The analogy drawn by learned Counsel between this case and employment matters is misplaced as employment  matters fall  in the realm of private law and are not therefore helpful on the point.  My firm position is that the investigations, being non criminal in nature, are amenable to be stayed.  It would totally defeat the course of Justice not to stay the President’s decision for if a stay is not granted, this matter will be rendered merely academic and the Applicants denied the very justice they seek from  this court under these proceedings.  Further, I am unable to see the administrative channels that the Applicants have not exhausted, it being clear that the Tribunals advice to the President after the said investigations concludes the matter.

The sum  of the Applicants contention  is that the procedure required to be followed before the President can invoke his power pursuant to Article 98 (3) of the constitution was not followed.  That by reason thereof, procedural un fairness was occasioned to the Applicants as they were deprived of their right to be heard, which is always accorded by the Judicial Complaints  Authority when conducting initial investigations upon a complaint received against a Judge or any other Judicial Officer pursuant to Section 24 of the Judicial Code of Conduct Act. That the President circumvented the investigatory statutory power of the Judicial Complaints Authority and extraneous considerations actuated the constitution of the tribunal.

There is force in these argument as regards the grounds of illegality ,procedural impropriety and irrationality, undeniably giving rise to a strong prima facie case fit for further consideration at a substantive hearing for Judicial review  It has not therefore been demonstrated  that the application for Judicial  Review is fundamentally misconceived and bound  to fail at the substantive hearing.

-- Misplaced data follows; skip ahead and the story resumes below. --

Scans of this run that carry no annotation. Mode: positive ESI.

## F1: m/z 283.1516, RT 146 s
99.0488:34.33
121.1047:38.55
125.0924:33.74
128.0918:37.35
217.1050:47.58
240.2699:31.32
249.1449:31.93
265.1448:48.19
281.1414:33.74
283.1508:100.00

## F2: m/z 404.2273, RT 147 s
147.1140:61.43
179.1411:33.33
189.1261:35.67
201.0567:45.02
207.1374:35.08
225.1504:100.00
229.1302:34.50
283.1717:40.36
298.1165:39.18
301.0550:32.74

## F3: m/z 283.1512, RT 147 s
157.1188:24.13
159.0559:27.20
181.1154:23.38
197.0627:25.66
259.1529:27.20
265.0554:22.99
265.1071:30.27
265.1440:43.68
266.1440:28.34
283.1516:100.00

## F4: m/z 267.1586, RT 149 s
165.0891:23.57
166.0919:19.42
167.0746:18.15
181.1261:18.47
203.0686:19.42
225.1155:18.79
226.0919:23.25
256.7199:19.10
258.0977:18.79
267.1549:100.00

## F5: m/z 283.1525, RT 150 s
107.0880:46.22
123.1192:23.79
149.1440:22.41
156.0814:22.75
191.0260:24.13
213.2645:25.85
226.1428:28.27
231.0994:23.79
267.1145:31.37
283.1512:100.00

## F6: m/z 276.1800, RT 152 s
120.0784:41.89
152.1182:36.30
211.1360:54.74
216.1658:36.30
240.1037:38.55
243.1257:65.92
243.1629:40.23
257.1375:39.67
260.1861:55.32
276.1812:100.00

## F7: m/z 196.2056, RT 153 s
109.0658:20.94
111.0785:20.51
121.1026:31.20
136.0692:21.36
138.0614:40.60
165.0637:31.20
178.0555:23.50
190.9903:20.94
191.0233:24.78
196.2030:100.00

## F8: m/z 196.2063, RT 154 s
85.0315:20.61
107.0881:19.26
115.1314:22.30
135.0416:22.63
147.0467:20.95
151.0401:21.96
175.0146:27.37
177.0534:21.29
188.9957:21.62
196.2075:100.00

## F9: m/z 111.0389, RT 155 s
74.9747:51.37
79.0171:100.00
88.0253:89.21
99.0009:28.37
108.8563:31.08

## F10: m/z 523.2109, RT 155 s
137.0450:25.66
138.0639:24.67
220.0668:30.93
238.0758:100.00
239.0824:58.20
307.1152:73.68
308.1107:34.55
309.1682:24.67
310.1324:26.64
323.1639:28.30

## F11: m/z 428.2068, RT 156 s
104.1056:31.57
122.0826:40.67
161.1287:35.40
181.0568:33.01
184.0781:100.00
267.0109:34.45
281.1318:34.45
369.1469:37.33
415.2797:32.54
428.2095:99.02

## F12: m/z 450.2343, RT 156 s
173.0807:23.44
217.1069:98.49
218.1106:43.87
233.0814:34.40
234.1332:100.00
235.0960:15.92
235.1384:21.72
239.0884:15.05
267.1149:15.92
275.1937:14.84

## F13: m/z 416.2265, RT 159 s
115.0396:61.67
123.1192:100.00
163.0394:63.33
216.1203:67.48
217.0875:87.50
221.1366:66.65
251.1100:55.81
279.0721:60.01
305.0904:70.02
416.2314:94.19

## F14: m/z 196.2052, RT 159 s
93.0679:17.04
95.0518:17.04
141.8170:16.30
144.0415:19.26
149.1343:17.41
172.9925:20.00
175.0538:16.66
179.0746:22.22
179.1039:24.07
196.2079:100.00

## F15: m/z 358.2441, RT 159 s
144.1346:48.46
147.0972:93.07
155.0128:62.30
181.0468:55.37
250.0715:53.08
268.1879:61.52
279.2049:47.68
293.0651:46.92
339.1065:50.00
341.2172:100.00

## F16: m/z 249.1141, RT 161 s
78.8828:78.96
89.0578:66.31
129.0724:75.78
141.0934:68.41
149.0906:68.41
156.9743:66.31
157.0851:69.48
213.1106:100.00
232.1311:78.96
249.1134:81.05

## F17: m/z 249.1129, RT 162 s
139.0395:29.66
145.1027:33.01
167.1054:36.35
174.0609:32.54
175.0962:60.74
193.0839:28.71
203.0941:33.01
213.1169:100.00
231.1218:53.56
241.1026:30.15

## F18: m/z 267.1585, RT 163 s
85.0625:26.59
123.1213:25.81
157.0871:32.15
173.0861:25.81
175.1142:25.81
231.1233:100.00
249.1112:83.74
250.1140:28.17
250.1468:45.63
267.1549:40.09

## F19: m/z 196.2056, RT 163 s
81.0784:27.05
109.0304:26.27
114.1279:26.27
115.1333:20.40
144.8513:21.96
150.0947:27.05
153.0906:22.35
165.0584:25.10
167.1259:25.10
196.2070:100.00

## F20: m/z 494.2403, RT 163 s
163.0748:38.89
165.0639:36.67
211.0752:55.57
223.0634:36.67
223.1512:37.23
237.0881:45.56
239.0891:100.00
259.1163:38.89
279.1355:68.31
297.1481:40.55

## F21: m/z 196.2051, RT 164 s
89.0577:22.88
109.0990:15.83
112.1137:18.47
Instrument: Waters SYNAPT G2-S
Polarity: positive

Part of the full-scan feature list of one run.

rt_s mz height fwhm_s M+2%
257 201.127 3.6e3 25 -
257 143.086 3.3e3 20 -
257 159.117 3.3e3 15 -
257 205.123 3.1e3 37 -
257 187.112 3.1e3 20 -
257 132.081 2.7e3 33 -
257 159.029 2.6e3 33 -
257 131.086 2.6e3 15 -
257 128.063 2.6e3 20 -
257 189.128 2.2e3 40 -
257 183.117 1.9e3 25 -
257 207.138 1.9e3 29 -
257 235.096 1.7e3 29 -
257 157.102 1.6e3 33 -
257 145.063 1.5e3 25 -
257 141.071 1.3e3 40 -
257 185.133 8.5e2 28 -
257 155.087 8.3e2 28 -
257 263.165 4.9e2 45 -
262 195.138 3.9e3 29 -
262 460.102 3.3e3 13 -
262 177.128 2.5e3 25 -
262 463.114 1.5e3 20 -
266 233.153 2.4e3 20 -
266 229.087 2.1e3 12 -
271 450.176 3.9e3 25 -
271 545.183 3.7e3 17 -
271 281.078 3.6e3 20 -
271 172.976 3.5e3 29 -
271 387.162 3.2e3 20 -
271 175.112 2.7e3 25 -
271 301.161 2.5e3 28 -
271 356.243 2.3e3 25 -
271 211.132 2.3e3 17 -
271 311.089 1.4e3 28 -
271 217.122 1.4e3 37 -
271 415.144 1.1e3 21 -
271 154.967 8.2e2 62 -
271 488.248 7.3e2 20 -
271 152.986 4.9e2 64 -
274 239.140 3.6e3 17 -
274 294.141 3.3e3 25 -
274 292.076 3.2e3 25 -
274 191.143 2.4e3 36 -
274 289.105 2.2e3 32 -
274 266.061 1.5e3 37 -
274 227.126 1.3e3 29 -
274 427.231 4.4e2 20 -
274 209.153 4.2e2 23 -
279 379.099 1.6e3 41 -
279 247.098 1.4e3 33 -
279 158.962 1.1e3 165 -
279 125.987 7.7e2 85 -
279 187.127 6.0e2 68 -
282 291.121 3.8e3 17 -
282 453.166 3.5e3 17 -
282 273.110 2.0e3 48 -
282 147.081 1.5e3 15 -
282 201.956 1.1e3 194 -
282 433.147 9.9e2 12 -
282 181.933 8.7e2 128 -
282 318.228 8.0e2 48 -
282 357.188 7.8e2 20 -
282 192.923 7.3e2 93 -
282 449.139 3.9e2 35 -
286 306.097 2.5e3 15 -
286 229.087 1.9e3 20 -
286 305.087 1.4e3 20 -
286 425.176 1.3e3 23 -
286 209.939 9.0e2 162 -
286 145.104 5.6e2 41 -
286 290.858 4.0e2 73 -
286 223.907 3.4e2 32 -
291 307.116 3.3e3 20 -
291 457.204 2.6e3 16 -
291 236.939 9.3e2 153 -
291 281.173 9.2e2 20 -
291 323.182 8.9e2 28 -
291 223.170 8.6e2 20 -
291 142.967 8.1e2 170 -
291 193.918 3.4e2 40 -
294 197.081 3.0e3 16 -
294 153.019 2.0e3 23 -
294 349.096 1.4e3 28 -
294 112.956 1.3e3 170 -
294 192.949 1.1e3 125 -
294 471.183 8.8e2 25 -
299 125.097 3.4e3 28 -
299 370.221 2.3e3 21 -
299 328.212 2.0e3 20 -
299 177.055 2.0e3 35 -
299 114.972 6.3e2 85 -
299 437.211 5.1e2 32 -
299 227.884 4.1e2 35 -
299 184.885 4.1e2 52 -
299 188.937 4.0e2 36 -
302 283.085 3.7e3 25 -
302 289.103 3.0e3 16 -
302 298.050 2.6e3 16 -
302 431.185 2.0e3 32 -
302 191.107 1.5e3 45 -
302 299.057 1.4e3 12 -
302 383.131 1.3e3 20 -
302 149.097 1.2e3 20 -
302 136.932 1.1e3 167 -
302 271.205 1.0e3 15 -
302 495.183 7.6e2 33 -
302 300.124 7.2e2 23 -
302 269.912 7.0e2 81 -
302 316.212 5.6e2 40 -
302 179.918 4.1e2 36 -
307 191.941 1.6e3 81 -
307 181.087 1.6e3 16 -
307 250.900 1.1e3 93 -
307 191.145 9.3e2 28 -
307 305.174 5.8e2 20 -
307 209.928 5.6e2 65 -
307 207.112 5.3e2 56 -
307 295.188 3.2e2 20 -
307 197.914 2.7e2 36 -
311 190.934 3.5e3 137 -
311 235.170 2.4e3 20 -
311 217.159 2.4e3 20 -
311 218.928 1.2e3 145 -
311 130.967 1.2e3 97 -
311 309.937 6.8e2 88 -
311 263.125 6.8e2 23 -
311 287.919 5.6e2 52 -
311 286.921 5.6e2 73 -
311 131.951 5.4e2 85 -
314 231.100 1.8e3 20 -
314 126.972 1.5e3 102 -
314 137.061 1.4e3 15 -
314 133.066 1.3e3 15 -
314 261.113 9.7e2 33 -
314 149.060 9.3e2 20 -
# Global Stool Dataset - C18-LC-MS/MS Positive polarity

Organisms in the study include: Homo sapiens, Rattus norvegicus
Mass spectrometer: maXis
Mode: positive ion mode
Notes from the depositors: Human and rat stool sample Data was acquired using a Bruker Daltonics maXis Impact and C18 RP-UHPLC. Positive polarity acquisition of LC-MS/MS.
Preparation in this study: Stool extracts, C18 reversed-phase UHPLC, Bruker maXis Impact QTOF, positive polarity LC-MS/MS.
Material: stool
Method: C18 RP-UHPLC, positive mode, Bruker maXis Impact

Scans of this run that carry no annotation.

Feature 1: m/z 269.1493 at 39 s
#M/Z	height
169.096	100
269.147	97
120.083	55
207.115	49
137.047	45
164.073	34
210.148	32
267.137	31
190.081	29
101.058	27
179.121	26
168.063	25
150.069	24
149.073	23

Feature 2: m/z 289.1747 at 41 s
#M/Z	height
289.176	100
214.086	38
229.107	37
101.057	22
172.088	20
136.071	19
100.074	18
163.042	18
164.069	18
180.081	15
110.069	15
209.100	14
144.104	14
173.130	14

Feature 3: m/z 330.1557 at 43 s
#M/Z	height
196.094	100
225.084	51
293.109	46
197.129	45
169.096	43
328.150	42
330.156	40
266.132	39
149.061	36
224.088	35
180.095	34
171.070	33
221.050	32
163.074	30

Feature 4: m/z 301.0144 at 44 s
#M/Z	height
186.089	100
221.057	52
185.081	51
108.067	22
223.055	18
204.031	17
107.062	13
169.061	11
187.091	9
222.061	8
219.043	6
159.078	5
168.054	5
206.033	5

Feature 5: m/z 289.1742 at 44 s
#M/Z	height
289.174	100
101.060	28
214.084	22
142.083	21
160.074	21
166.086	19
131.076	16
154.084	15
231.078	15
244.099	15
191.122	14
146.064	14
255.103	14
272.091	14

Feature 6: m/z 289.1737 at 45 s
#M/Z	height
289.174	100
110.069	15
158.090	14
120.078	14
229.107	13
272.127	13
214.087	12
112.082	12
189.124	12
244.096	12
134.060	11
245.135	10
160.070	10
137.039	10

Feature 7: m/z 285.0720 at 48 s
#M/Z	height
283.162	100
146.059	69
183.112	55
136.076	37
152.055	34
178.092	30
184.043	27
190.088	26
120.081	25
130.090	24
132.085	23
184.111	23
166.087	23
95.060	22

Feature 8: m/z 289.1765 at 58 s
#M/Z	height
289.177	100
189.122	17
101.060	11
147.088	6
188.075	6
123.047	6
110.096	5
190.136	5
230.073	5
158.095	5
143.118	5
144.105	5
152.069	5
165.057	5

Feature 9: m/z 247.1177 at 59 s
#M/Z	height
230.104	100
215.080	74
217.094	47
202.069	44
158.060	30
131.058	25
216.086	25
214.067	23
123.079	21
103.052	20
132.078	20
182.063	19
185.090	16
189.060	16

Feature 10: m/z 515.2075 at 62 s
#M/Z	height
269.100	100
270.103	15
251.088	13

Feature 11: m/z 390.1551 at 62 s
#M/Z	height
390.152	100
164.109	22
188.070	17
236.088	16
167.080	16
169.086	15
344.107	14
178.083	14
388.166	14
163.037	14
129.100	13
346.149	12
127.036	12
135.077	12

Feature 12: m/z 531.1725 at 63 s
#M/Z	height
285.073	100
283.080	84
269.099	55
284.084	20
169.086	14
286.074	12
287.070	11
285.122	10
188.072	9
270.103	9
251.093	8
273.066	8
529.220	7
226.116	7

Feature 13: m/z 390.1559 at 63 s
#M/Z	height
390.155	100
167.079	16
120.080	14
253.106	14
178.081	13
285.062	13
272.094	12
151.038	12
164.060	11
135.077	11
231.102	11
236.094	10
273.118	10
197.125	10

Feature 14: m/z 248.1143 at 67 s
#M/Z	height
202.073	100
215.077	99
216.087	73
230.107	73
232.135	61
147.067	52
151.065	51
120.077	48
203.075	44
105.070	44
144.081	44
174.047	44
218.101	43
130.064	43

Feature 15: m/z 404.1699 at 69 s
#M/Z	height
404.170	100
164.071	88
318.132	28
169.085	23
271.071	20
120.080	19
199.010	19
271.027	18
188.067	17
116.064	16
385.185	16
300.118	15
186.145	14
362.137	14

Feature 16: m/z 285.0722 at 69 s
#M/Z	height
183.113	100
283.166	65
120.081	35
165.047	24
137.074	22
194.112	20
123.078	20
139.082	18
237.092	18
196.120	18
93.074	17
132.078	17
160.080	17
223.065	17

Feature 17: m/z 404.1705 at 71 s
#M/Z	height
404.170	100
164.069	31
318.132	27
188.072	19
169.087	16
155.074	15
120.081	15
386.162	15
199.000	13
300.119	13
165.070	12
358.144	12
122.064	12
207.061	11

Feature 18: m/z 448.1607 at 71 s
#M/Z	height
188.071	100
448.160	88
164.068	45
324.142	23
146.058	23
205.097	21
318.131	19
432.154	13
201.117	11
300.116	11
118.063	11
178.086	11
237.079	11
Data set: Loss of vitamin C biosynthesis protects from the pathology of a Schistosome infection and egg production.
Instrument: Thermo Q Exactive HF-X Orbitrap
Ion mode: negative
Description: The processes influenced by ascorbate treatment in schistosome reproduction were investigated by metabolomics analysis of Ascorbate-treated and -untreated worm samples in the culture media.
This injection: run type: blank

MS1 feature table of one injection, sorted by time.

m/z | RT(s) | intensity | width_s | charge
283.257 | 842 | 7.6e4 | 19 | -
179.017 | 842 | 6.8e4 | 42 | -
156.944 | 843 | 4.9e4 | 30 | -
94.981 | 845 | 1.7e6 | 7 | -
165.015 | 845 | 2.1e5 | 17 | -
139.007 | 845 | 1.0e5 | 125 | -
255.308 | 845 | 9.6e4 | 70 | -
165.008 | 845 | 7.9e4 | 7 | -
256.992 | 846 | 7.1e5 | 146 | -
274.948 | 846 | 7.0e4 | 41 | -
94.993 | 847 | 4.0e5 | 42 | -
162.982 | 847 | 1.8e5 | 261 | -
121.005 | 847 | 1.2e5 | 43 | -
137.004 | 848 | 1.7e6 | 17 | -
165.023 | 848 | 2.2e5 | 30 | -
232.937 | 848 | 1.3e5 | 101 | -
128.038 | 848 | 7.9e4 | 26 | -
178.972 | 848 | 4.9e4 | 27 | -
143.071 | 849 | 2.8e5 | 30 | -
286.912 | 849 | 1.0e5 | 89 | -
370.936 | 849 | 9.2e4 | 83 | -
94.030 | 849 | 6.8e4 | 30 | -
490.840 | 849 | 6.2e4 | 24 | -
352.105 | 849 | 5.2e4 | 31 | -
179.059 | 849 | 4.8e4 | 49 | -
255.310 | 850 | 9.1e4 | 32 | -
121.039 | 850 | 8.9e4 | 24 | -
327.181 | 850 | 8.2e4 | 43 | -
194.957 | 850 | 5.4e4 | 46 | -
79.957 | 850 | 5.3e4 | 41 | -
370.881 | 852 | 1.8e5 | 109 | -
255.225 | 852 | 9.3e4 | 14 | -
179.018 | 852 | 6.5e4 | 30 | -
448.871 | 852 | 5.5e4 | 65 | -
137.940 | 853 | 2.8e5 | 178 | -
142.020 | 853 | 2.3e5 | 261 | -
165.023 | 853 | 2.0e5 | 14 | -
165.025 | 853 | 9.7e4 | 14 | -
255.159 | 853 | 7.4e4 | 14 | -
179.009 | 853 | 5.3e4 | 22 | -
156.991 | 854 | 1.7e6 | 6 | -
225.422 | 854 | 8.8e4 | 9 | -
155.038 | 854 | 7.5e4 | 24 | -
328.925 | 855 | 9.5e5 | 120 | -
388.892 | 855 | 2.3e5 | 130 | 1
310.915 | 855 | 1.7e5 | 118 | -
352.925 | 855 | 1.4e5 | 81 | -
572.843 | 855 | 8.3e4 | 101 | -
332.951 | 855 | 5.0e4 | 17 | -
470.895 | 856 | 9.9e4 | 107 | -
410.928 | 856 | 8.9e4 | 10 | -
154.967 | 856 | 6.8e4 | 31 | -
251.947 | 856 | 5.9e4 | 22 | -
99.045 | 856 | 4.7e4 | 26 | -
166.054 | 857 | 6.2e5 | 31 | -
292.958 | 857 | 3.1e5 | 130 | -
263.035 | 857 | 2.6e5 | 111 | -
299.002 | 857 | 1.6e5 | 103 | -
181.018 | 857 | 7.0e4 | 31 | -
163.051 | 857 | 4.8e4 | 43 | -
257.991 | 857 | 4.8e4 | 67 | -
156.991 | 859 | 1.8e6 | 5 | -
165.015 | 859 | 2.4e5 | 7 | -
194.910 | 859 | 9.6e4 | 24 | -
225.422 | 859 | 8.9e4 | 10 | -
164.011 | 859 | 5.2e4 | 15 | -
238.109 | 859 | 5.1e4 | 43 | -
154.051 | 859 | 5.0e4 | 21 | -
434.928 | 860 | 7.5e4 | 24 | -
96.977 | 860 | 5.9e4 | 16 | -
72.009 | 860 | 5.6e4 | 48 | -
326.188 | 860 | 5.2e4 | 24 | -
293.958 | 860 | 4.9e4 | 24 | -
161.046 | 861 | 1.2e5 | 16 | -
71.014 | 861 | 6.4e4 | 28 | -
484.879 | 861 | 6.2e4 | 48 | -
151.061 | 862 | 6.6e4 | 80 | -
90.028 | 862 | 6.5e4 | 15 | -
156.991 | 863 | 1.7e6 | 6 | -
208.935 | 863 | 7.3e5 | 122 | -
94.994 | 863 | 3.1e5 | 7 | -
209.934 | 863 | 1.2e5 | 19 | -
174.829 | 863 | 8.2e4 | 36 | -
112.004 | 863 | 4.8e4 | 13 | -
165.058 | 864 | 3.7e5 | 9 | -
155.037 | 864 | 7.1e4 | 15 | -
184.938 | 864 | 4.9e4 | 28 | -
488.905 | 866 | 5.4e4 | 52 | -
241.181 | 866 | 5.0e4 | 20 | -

I wish to take this opportunity to comment on misguided statements made by the Honorable Minister of Justice through the media, judicial notice of which I   take, following the grant of leave. The said minister has made pronouncements to the effect that decisions made by the state are not amenable to be stayed  in judicial review proceedings under 0.53. The correct position is  that although the effect admittedly is one restraining state actions yet, stays can and have been granted in Zambia and England in judicial review proceedings. Case law on the issue abounds. See R V Secretary of State for Education and Science Ex – parte Avon Country Council[12] and Kabimba vs Attorney General and Lusaka City Council.[13] The law is settled. It is likewise elementary that judges are entitled to enjoy fundamental human rights under the Republican Constitution. They may seek redress from a court of law when they have a justiciable grievance.

It is therefore misguided to characterize the consideration by the Court, of a matter duly issued out of the High Court as anarchy. It is of particular concern that the Honourable Minister of Justice, State Counsel, launched an attack on the court without verifying the applicable law on stay of state decisions in judicial review proceedings. This conduct is unbecoming of a person on whom the lofty status of state counsel has been conferred and in fact demeans that eminent status. The statements were un reservedly contemptuous of the court and the fact that the matter is subjudice was no deterrent at all .Professional ethics were seemingly sacrificed on the alter of expediency. Such conduct must be condemned strongly for it is demeaning to the Legal profession.

I revert to the application to discharge leave to move the court for judicial review.

No new material has been brought to the court as earlier observed. The merits of the case were delved into by the solicitor general prematurely as rightly pointed out by Mr. Shonga .Be that as it may the threshold test applied by the court when considering the exparte application for leave to move the court for judicial review remains satisfied upon considering the present application. I therefore dismiss the application with costs.

Leave to appeal is granted. In the event that no appeal is lodged, the substantive application will be heard on the 30th day of May 2012 at 09:00 hrs.

Dated the 14th day of May 2012

______________________________

HON. F. M. CHISANGA

HIGH COURT JUDGE